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RFID builds a better rat trap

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In research funded by the National Pest Management Association (NPMA), scientists have studied individual rat behaviour using scent detection and RFID-technology, better known as micro-chipping. This has dispelled some long-thought myths about cats as an effective means of rodent control. It turns out that cats do not successfully kill and control rat populations.
Although cats’ stalking activity may initially keep rats out of sight, the rodents will patiently wait them out and return undeterred once the cats lose interest and leave the scene. Bad news for those homeowners relying on feline friends to keep a tight patrol. The researchers also monitored how often a rat frequented remote sensors and found certain odours to be more attractive than others in luring rodents to a trap or feeding station.
“Historically, rats have always been extremely problematic in society as both carriers of disease and threats to our property and food,” said Jim Fredericks, chief entomologist for the NPMA. “Despite the risks they present, rats are also one of the most under-researched animals because they are so uniquely adept at living in close contact with humans, but remaining just out of sight. We embarked on this research to learn more about individual rat behaviour and to seek information to inform better rodent control methods for the professional pest control industry.”
Key conclusions from the research include:
1. Rat response to cat scents/pheromones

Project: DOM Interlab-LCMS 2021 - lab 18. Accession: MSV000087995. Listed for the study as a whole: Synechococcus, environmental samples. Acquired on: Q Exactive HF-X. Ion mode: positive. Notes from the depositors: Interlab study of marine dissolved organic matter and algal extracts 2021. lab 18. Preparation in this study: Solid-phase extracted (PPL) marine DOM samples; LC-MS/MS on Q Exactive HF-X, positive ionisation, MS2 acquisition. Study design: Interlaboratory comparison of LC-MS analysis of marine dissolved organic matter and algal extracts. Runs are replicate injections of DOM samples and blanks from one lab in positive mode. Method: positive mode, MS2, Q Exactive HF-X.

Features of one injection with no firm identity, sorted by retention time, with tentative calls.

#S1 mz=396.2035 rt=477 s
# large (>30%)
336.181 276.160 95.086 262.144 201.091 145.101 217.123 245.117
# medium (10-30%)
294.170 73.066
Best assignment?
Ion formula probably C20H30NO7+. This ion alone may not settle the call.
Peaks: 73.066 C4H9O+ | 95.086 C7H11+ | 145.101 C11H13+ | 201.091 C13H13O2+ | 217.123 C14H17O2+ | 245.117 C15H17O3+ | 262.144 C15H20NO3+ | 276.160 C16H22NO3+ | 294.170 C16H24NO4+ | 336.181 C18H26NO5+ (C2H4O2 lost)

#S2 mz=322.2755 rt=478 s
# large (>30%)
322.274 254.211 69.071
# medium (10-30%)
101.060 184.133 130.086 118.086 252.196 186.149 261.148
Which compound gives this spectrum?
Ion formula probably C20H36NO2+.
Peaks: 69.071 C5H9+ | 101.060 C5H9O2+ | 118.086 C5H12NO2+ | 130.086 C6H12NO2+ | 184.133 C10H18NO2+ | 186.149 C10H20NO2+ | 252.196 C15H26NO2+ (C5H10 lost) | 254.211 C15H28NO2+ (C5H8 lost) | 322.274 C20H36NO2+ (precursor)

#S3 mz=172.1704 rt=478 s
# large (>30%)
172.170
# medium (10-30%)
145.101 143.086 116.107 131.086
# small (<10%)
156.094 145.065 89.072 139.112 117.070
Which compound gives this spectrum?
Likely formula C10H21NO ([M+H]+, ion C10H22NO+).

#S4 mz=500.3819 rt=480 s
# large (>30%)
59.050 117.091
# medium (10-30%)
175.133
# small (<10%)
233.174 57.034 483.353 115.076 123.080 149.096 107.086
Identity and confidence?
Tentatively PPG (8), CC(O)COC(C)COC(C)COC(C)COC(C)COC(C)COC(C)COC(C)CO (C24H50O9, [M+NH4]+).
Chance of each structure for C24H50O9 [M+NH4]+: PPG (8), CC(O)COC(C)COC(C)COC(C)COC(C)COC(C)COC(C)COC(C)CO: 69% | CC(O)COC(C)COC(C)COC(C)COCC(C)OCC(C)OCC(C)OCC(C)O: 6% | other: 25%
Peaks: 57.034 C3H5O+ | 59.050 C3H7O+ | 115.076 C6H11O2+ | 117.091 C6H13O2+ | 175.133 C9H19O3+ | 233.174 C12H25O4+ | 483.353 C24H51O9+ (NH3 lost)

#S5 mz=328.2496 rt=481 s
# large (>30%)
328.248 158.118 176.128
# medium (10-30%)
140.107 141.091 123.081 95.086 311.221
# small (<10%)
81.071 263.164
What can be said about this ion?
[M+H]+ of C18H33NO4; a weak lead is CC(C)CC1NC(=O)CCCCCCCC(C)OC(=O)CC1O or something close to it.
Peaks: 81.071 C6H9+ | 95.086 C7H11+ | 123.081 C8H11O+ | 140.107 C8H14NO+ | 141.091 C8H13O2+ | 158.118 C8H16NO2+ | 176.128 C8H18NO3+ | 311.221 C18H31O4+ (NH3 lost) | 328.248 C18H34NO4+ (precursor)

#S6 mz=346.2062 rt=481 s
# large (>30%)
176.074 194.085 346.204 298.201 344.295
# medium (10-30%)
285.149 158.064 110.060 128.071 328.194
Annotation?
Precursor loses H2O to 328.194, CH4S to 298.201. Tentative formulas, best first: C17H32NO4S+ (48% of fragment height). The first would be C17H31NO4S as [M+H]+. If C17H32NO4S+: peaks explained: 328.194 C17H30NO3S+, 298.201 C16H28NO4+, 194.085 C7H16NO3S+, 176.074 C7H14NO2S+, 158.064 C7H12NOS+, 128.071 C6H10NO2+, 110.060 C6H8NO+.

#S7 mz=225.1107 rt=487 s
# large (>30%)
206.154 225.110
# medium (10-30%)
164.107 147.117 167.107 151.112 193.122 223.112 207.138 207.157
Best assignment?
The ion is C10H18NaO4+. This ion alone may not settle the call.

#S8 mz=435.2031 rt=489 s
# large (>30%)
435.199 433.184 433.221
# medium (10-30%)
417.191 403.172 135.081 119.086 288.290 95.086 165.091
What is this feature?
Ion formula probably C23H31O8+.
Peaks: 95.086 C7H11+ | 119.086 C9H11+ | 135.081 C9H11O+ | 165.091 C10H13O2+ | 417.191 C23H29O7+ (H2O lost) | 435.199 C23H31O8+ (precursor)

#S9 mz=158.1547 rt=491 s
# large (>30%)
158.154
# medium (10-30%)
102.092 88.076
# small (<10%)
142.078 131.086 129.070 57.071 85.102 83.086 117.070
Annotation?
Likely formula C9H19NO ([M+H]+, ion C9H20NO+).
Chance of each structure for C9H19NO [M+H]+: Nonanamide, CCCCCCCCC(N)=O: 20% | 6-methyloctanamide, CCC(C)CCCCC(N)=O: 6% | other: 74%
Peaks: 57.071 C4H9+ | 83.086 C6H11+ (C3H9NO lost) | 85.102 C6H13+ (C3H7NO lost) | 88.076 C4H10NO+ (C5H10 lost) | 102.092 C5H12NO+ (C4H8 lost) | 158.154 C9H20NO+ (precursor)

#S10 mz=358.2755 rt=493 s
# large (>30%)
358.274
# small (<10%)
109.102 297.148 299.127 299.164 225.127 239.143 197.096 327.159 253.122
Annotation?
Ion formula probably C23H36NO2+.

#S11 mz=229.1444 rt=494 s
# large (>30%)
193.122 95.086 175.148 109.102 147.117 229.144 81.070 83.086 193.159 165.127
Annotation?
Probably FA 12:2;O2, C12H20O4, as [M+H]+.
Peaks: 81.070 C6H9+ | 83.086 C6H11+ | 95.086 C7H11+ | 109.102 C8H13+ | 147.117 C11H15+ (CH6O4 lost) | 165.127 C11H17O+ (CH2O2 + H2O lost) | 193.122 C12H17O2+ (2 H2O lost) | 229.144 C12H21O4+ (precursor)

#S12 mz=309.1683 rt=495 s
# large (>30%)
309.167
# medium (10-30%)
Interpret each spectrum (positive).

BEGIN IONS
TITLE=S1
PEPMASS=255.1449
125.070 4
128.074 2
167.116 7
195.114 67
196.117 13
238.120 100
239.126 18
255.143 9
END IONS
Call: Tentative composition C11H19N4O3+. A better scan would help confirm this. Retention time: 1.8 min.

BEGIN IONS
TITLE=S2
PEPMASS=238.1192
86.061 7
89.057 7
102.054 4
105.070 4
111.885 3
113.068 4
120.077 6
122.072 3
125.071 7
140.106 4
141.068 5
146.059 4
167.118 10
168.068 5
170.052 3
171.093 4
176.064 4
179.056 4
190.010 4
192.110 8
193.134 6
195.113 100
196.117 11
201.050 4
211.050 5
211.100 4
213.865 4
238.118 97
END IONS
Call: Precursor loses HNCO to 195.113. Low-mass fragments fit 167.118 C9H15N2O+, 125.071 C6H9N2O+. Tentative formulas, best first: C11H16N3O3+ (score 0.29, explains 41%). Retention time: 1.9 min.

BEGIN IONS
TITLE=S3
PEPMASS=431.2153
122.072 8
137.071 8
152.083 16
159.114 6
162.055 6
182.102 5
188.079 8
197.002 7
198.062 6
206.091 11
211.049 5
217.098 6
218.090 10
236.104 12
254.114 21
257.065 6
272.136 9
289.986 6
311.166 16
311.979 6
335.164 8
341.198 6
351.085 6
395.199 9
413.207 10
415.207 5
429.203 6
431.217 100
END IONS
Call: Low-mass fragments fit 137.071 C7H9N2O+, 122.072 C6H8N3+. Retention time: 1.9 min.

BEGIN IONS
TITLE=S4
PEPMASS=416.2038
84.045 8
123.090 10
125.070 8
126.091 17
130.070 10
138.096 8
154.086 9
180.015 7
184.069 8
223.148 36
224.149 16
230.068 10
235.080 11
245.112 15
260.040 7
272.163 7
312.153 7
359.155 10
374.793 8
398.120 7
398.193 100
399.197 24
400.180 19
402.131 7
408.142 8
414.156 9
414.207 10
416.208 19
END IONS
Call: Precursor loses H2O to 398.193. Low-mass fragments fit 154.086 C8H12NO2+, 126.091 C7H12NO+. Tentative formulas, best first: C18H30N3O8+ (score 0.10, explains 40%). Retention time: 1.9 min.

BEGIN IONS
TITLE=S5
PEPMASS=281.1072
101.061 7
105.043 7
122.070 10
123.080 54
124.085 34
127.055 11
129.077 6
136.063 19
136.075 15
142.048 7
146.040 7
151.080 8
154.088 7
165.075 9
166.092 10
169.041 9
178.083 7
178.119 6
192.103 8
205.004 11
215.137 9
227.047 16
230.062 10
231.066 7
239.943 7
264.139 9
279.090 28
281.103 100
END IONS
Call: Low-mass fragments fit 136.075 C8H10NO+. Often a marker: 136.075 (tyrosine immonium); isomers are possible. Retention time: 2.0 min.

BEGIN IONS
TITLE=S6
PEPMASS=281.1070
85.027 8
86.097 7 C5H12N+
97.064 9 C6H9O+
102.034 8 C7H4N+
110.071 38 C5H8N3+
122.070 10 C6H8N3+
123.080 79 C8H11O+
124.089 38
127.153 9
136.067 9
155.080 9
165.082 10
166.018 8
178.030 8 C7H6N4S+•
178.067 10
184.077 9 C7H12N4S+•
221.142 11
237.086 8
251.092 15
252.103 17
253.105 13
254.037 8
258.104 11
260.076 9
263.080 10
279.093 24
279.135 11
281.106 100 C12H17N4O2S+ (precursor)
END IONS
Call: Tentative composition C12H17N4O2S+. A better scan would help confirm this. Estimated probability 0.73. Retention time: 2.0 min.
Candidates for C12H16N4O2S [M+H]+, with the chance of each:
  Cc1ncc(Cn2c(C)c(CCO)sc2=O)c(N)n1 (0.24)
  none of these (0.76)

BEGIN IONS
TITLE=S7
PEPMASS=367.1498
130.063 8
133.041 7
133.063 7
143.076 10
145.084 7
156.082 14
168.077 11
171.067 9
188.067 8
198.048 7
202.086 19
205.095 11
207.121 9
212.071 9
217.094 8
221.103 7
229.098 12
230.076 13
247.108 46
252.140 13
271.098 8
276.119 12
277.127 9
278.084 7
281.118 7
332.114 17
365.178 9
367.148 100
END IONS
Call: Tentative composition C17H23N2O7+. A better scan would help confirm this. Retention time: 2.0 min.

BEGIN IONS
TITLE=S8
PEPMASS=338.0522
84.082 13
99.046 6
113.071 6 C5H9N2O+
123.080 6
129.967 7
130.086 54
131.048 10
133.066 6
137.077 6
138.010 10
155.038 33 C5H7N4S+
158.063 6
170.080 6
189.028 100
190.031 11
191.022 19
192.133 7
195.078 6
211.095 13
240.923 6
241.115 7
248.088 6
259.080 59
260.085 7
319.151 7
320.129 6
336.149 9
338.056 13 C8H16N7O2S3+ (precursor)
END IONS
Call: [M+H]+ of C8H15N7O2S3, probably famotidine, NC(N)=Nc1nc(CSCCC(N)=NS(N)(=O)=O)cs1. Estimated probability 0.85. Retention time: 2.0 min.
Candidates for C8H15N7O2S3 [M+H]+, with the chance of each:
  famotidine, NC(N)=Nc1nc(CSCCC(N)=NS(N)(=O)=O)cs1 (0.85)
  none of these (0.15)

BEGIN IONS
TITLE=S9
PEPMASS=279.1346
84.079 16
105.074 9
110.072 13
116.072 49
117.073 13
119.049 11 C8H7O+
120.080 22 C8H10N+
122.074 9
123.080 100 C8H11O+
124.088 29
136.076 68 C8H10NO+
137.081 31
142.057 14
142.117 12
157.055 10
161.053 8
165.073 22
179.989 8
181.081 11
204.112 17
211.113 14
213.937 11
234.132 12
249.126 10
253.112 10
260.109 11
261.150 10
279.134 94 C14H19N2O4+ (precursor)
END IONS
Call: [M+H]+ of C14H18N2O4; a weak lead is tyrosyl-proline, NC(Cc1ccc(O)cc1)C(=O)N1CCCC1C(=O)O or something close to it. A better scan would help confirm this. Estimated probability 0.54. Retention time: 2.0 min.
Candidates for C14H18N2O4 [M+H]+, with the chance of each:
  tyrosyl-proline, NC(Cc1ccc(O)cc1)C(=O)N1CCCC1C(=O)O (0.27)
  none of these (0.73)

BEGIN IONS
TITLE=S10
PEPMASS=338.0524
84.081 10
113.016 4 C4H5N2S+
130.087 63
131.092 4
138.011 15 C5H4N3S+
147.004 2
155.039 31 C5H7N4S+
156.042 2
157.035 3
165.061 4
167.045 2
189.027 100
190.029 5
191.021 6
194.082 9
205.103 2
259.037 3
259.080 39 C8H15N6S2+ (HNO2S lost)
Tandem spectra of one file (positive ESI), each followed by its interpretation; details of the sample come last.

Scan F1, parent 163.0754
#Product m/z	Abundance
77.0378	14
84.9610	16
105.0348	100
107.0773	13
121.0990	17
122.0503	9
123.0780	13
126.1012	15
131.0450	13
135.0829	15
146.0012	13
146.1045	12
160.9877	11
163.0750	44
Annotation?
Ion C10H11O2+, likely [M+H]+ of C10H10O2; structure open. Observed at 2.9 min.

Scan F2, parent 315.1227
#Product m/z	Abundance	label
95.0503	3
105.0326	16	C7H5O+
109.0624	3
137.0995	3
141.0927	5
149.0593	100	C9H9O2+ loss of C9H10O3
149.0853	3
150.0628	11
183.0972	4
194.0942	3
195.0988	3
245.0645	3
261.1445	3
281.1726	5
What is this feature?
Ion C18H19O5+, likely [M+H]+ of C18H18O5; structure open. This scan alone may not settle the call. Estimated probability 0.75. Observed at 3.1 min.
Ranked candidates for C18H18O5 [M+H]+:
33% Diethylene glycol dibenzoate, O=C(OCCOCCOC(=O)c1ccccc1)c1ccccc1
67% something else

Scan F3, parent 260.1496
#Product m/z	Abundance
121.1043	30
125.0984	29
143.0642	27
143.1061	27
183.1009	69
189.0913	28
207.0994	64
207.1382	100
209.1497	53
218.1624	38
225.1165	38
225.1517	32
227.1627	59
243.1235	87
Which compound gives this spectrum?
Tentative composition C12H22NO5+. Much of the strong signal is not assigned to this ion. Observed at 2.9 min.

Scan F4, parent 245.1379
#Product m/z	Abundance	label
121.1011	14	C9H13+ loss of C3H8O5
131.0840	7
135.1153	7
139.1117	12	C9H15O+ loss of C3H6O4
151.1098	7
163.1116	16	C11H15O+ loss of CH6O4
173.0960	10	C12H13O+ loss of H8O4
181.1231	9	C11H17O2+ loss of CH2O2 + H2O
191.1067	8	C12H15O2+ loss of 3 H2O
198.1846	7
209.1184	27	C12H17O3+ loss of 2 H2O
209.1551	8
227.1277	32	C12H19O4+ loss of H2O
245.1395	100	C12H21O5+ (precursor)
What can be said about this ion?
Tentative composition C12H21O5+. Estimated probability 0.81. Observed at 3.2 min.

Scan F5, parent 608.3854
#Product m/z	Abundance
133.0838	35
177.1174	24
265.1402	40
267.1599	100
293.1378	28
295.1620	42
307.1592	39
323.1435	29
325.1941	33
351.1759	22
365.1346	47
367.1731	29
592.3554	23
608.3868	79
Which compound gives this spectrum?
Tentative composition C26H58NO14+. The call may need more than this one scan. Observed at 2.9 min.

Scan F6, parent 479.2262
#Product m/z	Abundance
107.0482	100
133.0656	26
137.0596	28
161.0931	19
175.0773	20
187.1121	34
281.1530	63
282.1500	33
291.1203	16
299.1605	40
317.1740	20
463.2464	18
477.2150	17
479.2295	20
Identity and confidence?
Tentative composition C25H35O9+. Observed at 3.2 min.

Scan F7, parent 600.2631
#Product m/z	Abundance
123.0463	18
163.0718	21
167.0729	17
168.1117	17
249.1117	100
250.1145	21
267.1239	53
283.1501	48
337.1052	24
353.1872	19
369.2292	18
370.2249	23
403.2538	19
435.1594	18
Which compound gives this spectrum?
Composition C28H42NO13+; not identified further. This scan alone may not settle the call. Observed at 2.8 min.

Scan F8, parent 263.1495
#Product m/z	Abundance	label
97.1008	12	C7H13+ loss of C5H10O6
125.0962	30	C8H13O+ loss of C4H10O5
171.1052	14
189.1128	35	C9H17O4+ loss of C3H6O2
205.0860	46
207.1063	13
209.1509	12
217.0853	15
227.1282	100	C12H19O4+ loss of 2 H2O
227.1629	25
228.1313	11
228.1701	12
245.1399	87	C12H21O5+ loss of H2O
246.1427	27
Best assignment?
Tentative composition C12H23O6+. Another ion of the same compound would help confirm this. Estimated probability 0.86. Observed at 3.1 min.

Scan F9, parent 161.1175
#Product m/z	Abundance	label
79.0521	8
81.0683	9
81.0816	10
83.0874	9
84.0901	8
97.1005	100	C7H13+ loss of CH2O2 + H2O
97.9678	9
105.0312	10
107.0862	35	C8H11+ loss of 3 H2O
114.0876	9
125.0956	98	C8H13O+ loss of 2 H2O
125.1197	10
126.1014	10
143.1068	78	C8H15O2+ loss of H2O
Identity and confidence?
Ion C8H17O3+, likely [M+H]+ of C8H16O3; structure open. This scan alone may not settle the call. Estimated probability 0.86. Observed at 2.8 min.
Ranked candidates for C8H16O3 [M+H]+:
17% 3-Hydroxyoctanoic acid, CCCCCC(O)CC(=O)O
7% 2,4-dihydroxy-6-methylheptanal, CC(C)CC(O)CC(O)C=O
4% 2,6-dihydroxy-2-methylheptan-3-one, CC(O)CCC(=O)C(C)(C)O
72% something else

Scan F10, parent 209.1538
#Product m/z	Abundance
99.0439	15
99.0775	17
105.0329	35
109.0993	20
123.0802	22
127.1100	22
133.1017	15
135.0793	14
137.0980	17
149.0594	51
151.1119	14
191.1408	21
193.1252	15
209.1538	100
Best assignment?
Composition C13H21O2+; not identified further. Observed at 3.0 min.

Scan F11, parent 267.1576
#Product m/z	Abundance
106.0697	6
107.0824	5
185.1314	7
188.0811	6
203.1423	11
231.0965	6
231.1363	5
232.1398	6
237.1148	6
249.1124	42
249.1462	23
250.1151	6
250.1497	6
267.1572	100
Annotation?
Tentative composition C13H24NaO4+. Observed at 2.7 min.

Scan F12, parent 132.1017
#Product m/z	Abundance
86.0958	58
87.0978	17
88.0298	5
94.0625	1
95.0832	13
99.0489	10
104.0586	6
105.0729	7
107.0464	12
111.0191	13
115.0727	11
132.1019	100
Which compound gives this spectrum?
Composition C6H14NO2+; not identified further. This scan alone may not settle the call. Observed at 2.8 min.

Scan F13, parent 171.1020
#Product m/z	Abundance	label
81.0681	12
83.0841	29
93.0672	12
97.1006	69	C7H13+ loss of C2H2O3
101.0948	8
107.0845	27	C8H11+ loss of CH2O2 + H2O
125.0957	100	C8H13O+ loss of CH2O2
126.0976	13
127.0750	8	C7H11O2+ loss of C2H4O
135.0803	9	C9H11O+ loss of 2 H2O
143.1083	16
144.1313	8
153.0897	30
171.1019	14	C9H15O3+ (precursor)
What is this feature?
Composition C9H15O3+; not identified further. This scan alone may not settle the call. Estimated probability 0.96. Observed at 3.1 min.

Scents of male cats cause both female and male rats to investigate, but then ultimately avoid an area in the future. Mixed male and female cat scents cause rats to respond more favourably to the scent compared to male-only scents. Most interestingly, female-only cat scents are most attractive to both male and female rats and elicit the strongest response.
2. Cats and Rodent Control
Feral cats were observed over the course of a five-month period and their presence was recorded more than 300 times by the cameras monitoring the research site and active rat colonies located nearby. In that timeframe, less than 1% of the cat and rat encounters resulted in a rat being killed; despite, stalking behaviour being observed 20 times. Rats are also less likely to be seen on the day-of or the day after cats are present. Although rats were less likely to be seen, the feral cats had no observable long-term impact on the rat population. The rats went into hiding but came back later, determining that cats are not an effective measure in rat control in urban settings.
For more information about the study, rats and rodent prevention, visit PestWorld.org.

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CES: Most useless gadgets

The worst gadgets of CES also deserve their moment of infamy, writes ARTHUR GOLDSTUCK.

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It’s fairly easy to choose the best new gadgets launched at the Consumer Electronics Show (CES) in Las Vegas last week. Most lists – and there are many – highlight the LG roll-up TV, the Samsung modular TV, the Royole foldable phone, the impossible burger, and the walking car.